"I did! Found it close to where we had been looking, but there must've been a cave-in, or someone hid the entrance. I had the map this time, and a groundhog had dug a den near the entrance. The damn rat kicked a bunch of white dust out of the hole. It stood out like snow in June. The cave was begging me to find it.

Remember Ambrose said there were pictographs? Yep, here, look at my phone."

Buck held his phone out to me, and I did not want to touch it.

"Look at these scratches. Could they be animals or deer?

I looked at the sticky, smudged screen and lied, "I think so."

How many years did we hunt for that cave? I struggled to remember our teen years, the cemeteries, and old girlfriends' first exploration of drugs.

"No fucking way," I said. "You found the cave!"

Buck smiled, the ugliest smile in perhaps human history

"Yep, it was the higher up on the hill than we had thought."

Buck began to laugh and coughed up blood. He took a sip of his beer, swished his mouth, and spat out blood on the floor.

Dude. Cancer?"

I shrugged, worried I would catch whatever was eating buck alive.

"There was a second room to the cave," said Buck. "I have been selling artifacts from the cave and pissed the money away so fast.

"Ronnie Myers has been buying everything I bring out of that hole."

My eyes may have bugged out.

"Ronnie? Ronnie Myers, the meth dealer in St. Louis?"

"The one and same guy. Myers is an asshole," said Buck, who washed his mouth out again with beer and wiped his face with a rag.

Another chunk of hair fell out.

"But dude, I saved the best for you—a gift because I knew how hard you searched for the cave and that peartree.

Plus, I felt bad. You taking the fall for that bitch, by telling the cops it was your meth. You took the fall, and she hitched up while you were in jail.

Jesus Christ Reeb! Three years in jail to save her ass.

So I saved the best for you. It's just a gift for a free man. I mean, your act was noble and stupid, and I just thought I'd give you a few items so you could buy a car right away from Calvin."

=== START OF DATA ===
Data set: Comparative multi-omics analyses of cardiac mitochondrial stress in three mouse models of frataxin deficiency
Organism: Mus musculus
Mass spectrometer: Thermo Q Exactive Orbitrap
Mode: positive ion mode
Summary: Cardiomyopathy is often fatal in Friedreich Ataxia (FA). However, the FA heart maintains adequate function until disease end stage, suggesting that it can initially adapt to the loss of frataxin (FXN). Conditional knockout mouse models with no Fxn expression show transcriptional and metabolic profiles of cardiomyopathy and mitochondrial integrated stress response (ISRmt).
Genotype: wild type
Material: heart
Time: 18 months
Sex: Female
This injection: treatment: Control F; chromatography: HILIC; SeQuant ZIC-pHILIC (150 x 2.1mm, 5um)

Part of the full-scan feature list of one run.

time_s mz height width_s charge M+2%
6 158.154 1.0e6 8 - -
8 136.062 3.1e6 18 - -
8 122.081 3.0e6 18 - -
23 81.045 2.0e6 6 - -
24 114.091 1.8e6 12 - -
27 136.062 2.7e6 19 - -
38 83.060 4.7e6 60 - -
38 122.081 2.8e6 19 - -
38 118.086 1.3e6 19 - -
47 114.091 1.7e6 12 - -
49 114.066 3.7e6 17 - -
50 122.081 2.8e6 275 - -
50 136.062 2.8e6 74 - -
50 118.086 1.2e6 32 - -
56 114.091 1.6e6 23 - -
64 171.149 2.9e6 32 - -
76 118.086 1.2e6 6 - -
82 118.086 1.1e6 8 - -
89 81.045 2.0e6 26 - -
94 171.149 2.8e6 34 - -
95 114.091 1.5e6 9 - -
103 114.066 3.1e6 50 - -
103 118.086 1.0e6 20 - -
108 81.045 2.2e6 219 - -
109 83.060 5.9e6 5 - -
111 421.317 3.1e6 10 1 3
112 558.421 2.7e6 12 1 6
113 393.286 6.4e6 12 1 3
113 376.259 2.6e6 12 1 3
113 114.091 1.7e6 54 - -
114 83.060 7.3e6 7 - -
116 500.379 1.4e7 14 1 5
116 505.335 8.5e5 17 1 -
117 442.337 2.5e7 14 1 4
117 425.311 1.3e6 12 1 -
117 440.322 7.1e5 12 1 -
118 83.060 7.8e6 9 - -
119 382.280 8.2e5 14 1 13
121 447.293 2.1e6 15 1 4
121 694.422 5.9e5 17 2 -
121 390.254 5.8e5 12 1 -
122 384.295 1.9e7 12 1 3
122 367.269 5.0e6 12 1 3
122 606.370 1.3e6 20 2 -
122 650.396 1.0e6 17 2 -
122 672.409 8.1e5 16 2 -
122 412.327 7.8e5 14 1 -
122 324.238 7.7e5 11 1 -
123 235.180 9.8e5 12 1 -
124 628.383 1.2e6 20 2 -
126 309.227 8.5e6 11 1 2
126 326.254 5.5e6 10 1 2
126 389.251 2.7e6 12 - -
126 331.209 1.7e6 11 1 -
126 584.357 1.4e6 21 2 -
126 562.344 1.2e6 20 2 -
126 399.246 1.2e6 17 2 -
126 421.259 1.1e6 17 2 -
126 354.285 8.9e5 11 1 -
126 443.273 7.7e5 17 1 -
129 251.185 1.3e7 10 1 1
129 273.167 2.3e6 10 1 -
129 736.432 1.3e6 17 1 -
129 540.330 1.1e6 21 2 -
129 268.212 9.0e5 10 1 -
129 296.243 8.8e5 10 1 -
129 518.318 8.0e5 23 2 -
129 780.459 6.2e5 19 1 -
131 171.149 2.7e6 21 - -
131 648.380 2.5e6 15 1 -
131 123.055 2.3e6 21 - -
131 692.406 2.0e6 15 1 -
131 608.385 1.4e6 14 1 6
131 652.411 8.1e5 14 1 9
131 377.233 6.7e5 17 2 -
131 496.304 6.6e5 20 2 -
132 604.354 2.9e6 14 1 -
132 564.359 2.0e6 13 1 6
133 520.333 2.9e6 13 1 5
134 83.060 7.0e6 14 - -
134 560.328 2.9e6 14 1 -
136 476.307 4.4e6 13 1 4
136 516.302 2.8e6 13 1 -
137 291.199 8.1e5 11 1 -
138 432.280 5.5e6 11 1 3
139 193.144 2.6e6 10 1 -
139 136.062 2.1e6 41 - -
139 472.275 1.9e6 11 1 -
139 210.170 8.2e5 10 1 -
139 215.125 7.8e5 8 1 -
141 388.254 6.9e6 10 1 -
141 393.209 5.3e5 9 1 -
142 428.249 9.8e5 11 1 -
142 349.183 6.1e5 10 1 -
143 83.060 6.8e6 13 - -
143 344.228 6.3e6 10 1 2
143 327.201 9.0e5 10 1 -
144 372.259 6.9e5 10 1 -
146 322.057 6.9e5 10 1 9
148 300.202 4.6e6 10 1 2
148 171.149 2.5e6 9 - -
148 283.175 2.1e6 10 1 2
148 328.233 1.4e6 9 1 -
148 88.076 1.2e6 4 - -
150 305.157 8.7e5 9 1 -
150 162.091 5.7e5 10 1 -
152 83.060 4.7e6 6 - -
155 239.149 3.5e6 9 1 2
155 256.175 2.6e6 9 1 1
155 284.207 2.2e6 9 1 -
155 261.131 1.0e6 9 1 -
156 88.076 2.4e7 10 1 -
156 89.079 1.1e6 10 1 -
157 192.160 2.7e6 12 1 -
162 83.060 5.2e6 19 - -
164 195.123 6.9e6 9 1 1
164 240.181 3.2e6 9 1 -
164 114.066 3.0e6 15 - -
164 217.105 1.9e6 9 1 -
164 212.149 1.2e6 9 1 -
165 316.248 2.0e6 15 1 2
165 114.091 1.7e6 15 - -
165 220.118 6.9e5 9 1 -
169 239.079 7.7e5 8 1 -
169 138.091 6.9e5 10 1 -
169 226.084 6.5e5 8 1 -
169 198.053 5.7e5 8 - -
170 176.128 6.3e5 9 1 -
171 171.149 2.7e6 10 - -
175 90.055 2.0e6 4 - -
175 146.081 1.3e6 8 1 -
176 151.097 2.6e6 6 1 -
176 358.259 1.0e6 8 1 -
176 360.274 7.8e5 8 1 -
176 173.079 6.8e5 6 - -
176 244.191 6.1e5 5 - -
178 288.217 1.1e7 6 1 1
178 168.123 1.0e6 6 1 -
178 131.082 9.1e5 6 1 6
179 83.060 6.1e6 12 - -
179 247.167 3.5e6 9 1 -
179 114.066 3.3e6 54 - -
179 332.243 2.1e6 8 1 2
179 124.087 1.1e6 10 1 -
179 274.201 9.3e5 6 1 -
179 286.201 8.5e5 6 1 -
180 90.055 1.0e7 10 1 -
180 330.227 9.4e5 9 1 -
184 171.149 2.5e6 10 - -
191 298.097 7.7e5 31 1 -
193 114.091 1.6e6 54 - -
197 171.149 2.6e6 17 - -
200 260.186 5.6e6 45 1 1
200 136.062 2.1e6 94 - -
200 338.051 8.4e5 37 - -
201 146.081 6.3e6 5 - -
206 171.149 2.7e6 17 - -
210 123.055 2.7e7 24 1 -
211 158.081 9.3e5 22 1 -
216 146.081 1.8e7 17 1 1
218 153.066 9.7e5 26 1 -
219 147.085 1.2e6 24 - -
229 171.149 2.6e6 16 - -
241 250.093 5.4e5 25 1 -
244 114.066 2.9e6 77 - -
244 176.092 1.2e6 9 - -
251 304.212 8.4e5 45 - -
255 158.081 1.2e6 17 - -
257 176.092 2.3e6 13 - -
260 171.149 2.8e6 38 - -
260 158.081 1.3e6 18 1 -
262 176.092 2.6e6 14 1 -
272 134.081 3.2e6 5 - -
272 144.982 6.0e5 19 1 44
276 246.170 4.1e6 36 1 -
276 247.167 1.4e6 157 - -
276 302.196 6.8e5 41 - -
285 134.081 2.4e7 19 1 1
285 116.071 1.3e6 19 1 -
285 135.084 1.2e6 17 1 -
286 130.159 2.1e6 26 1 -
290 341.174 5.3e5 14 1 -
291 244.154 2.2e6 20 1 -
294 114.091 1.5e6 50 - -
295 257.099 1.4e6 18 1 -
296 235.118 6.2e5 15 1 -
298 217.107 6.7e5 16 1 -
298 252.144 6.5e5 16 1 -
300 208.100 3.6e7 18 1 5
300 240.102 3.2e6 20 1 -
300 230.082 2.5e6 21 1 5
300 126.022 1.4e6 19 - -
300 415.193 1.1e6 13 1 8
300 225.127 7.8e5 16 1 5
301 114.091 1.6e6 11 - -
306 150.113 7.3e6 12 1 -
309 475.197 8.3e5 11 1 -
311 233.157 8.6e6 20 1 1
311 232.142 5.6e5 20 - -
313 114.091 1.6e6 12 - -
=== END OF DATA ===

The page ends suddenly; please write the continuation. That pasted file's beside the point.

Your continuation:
Buck pulled on a tooth, and it came out in his hand.

"Look at this?" 

He dropped the tooth into the beer can with a clinking sound.

"Yeah, man, so glad you came today. Take your stuff and  hide it

There have been some bad people coming around wanting more cave goodies. If I go to the hospital, it will get stolen, so take it,  hide it until you find a buyer. 

Look over on the dresser, in the cardboard box," said Buck.

I weaved around dirty clothes scattered on the floor to inspect the cardboard box. On top of the box, hiding the contents, was a hand-drawn map that must be Ambrose's map to the cave. 

On the dresser were arrowheads, Cahokia triangle arrow points with the distinctive squared corner notches.

Next to the arrowheads was a Grahm Cave-type spear point.

"All of these come out of the Busch Wildlife cave?" I asked. "That indicates occupation for nearly seven thousand years."

Buck spit on the floor. 

"Yeah, I never paid attention to that weird shit until you got me interested. Those triangle arrowheads cause a stir among the buyers, I heard. I've been letting Jodi's husband be the middleman and taking the stuff downtown St. Louis. He needs money for the sick twins."

Buck did not see me scowl at the mention of Jodi's husband.

I lifted the hand-drawn map and recognized Ambrose's handwriting.

Ambrose dead? The handwriting was somehow ghostly. I thought about Ambrose's flowing script and his daughter. At one time, Ambrose was going to be my father-in-law—the best-laid plans.